Thursday, March 12, 2009

The Fed Enabled a Ponzi Scheme

It has been a year since the collapse of Bear Stearns, which was the beginning of the deleveraging.

Listen to NPR, Book Reveals Bear Stearns' 'House Of Cards.'

In short, for twenty years Bear Stearns and other financial banks became fabulously wealth using billions of dollars in fed money borrowed overnight for very low rates and using that borrowed money to buy risky notes, such as subprime mortgages. The profit was in the spread, that is, the difference between the cost to borrow the money and the return on the risky investments. And the riskier the investiment, the higher the profit.

It was a Ponzi scheme in that new money instead of profit was always needed to payoff older promises because the profit was used to finance lavish salaries and bonuses. It worked fine so long as new loans were available, but it depended on refinancing billions of dollars everyday.

But, like a house of cards, it wasn't structurally sound.

In short, our government, through the Fed, enabled a Ponzi scheme and is now using the U.S. Treasury to prop up the scheme.

And companies know that the government will bail them out. Read, The New York Times, The Looting of America’s Coffers, which states:

"Sixteen years ago, two economists published a research paper with a delightfully simple title: 'Looting.'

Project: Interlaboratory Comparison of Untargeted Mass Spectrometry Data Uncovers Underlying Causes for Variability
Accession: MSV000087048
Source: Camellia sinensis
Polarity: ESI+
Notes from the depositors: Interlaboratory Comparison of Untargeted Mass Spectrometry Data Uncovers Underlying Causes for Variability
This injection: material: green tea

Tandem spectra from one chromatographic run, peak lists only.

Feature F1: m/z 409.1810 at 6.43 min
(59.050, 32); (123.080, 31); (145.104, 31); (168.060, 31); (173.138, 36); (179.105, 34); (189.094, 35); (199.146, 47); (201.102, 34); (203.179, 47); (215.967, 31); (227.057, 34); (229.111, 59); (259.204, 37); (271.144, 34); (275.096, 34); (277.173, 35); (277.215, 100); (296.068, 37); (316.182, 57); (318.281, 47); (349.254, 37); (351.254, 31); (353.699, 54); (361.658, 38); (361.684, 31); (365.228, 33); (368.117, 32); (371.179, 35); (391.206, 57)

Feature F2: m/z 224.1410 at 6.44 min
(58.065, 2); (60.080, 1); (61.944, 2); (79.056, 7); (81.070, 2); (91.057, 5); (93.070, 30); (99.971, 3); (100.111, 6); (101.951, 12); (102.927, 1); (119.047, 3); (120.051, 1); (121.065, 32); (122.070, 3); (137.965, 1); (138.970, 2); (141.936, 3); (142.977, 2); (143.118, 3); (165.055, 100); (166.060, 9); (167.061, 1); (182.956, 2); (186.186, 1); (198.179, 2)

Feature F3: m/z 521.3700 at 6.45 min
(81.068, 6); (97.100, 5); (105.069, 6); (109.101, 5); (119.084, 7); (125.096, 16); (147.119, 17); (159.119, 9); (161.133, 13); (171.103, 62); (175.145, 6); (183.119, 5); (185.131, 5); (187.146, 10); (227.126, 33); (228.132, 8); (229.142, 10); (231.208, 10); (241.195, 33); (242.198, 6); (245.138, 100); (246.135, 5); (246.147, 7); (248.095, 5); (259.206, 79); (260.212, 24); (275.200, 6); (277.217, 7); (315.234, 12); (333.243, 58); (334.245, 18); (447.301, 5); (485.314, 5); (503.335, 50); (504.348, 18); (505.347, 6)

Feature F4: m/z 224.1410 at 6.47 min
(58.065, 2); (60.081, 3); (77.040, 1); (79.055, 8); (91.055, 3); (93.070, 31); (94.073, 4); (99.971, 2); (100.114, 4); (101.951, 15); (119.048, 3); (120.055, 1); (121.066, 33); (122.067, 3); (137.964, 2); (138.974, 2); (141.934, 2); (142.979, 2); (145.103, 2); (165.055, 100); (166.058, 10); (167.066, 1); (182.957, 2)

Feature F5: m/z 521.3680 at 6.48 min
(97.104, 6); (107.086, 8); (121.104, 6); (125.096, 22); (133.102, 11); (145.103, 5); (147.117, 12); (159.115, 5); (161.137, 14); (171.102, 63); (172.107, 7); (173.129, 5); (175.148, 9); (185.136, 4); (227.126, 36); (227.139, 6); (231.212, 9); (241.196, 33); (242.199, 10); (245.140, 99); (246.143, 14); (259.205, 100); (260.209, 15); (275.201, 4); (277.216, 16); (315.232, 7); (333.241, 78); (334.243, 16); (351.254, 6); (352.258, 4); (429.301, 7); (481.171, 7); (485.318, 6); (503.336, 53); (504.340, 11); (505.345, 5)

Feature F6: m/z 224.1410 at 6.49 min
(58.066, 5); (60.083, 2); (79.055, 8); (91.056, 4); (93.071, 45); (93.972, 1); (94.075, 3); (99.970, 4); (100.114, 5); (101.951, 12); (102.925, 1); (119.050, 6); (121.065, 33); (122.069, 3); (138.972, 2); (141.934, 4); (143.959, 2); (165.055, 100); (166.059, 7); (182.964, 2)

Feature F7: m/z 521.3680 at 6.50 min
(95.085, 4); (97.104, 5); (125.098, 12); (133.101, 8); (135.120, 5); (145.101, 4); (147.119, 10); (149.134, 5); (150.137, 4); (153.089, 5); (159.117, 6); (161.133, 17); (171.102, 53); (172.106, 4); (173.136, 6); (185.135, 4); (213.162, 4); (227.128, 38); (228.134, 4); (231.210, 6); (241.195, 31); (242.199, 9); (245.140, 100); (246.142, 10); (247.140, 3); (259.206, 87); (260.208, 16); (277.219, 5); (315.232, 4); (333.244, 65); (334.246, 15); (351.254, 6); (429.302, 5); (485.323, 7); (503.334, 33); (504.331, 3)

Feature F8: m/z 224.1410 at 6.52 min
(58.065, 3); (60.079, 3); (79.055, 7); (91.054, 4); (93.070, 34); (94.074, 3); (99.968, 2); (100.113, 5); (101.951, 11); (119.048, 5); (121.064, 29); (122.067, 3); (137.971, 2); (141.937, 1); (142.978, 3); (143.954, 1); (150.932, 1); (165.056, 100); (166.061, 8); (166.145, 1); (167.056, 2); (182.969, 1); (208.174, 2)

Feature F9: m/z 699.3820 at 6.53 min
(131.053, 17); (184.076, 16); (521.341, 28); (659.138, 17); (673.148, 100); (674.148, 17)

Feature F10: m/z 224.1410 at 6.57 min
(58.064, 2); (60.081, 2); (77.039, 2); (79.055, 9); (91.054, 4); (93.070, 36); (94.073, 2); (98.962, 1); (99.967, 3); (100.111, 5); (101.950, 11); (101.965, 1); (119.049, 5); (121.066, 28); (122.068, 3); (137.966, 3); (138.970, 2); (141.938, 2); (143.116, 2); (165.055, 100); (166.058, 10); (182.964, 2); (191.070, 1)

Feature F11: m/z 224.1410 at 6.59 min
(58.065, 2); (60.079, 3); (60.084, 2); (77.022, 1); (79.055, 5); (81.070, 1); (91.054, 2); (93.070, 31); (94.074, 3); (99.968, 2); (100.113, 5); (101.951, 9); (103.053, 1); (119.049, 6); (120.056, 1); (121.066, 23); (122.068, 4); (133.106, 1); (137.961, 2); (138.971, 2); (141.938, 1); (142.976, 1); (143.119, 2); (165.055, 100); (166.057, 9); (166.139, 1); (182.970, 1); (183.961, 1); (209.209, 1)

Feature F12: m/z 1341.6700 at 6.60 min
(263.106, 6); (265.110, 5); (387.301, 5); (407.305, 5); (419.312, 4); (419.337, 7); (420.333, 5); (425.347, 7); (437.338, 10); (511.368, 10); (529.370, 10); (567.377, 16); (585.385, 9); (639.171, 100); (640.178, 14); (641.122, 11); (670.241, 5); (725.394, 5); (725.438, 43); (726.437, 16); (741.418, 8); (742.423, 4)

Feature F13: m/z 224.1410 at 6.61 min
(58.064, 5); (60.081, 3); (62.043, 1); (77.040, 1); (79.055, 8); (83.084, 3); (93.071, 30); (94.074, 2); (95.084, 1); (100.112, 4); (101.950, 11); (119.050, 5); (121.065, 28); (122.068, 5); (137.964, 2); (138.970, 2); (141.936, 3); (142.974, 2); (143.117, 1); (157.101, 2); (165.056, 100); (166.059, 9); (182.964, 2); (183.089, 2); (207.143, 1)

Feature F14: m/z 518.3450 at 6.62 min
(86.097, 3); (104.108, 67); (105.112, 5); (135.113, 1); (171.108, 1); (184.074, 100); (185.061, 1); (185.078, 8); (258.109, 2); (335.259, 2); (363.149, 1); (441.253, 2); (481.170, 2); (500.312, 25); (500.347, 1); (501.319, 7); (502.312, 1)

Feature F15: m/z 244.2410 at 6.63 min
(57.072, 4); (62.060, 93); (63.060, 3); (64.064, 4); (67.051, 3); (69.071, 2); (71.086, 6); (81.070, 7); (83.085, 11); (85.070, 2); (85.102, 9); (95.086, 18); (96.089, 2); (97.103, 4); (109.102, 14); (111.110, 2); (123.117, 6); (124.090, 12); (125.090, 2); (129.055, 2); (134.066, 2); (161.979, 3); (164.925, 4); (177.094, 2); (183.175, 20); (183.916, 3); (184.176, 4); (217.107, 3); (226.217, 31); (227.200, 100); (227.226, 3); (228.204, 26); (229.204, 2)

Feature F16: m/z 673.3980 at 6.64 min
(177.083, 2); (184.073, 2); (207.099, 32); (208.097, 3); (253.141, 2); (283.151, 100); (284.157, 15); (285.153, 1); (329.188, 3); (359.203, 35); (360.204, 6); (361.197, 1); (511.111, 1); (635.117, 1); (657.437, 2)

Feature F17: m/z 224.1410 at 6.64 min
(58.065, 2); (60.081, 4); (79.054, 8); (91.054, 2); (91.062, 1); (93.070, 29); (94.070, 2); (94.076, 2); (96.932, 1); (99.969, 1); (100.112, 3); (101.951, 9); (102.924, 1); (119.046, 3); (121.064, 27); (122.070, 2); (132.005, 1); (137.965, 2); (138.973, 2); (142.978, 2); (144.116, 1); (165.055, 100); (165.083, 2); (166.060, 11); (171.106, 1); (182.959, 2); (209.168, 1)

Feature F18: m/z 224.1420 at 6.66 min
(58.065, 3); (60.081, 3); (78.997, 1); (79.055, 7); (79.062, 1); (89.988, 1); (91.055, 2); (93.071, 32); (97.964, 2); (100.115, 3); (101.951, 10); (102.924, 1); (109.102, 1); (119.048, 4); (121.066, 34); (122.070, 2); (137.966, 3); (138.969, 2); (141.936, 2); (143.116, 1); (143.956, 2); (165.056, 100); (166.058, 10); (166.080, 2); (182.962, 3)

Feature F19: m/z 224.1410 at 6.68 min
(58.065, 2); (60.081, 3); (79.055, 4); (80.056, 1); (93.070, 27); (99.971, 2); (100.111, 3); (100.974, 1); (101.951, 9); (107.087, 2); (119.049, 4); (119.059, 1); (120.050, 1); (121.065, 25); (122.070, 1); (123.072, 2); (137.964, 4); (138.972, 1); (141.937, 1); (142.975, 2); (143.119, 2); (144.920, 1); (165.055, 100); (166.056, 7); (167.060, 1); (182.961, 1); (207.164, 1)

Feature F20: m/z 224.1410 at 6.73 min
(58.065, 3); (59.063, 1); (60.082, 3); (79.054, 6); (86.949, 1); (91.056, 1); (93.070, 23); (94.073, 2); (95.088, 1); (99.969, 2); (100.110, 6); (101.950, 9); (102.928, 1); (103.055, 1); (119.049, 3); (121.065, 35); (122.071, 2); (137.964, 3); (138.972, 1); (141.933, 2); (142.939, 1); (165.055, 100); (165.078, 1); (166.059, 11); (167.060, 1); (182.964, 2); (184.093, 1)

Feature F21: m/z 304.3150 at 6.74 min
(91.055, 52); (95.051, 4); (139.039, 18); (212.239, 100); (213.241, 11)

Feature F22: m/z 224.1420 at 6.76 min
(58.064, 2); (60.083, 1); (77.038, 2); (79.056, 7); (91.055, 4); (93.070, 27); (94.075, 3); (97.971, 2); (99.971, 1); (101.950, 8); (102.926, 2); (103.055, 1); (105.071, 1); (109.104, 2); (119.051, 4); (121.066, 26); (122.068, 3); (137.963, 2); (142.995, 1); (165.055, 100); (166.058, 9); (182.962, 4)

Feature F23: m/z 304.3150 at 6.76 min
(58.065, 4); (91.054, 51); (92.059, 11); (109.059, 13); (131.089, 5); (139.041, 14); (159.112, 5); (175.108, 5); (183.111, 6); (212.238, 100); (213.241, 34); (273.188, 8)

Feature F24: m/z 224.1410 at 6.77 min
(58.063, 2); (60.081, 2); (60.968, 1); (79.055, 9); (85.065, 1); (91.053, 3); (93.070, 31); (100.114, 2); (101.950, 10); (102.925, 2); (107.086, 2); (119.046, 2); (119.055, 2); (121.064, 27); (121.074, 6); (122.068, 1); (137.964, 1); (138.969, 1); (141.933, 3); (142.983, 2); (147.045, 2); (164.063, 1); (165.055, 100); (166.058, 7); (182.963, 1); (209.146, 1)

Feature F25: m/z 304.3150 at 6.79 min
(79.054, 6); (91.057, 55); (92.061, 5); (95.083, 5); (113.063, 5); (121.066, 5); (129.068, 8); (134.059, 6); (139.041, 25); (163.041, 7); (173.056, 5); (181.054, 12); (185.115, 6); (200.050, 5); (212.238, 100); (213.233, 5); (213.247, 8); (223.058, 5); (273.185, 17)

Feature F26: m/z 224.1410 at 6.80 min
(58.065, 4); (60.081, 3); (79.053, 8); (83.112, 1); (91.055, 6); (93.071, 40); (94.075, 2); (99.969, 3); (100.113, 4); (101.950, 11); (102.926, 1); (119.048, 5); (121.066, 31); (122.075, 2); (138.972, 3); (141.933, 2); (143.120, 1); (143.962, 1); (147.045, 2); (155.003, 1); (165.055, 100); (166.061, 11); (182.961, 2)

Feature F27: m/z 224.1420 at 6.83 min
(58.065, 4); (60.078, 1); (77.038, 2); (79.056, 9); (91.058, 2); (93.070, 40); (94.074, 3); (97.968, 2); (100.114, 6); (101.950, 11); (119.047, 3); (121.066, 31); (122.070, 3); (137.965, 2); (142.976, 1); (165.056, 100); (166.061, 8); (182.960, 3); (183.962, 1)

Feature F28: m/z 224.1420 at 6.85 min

The economists were George Akerlof, who would later win a Nobel Prize, and Paul Romer, the renowned expert on economic growth. In the paper, they argued that several financial crises in the 1980s, like the Texas real estate bust, had been the result of private investors taking advantage of the government. The investors had borrowed huge amounts of money, made big profits when times were good and then left the government holding the bag for their eventual (and predictable) losses.

In a word, the investors looted. Someone trying to make an honest profit, Professors Akerlof and Romer said, would have operated in a completely different manner. The investors displayed a "total disregard for even the most basic principles of lending," failing to verify standard information about their borrowers or, in some cases, even to ask for that information.

The investors "acted as if future losses were somebody else’s problem," the economists wrote. 'They were right.""

The full title of the research paper is Looting: The Economic Underworld of Bankruptcy for Profit.

Where is the outrage! Are taxpayer really such foobs?

Oh, sorry, you are worried about the earmark bogeyman created by the Republi-cons to distract you from the cause of the economic mess.

Why do I pay my taxes?

UPDATE: Read The New York Times, A Tsunami of Excuses, for more proof that greed caused the economic mess.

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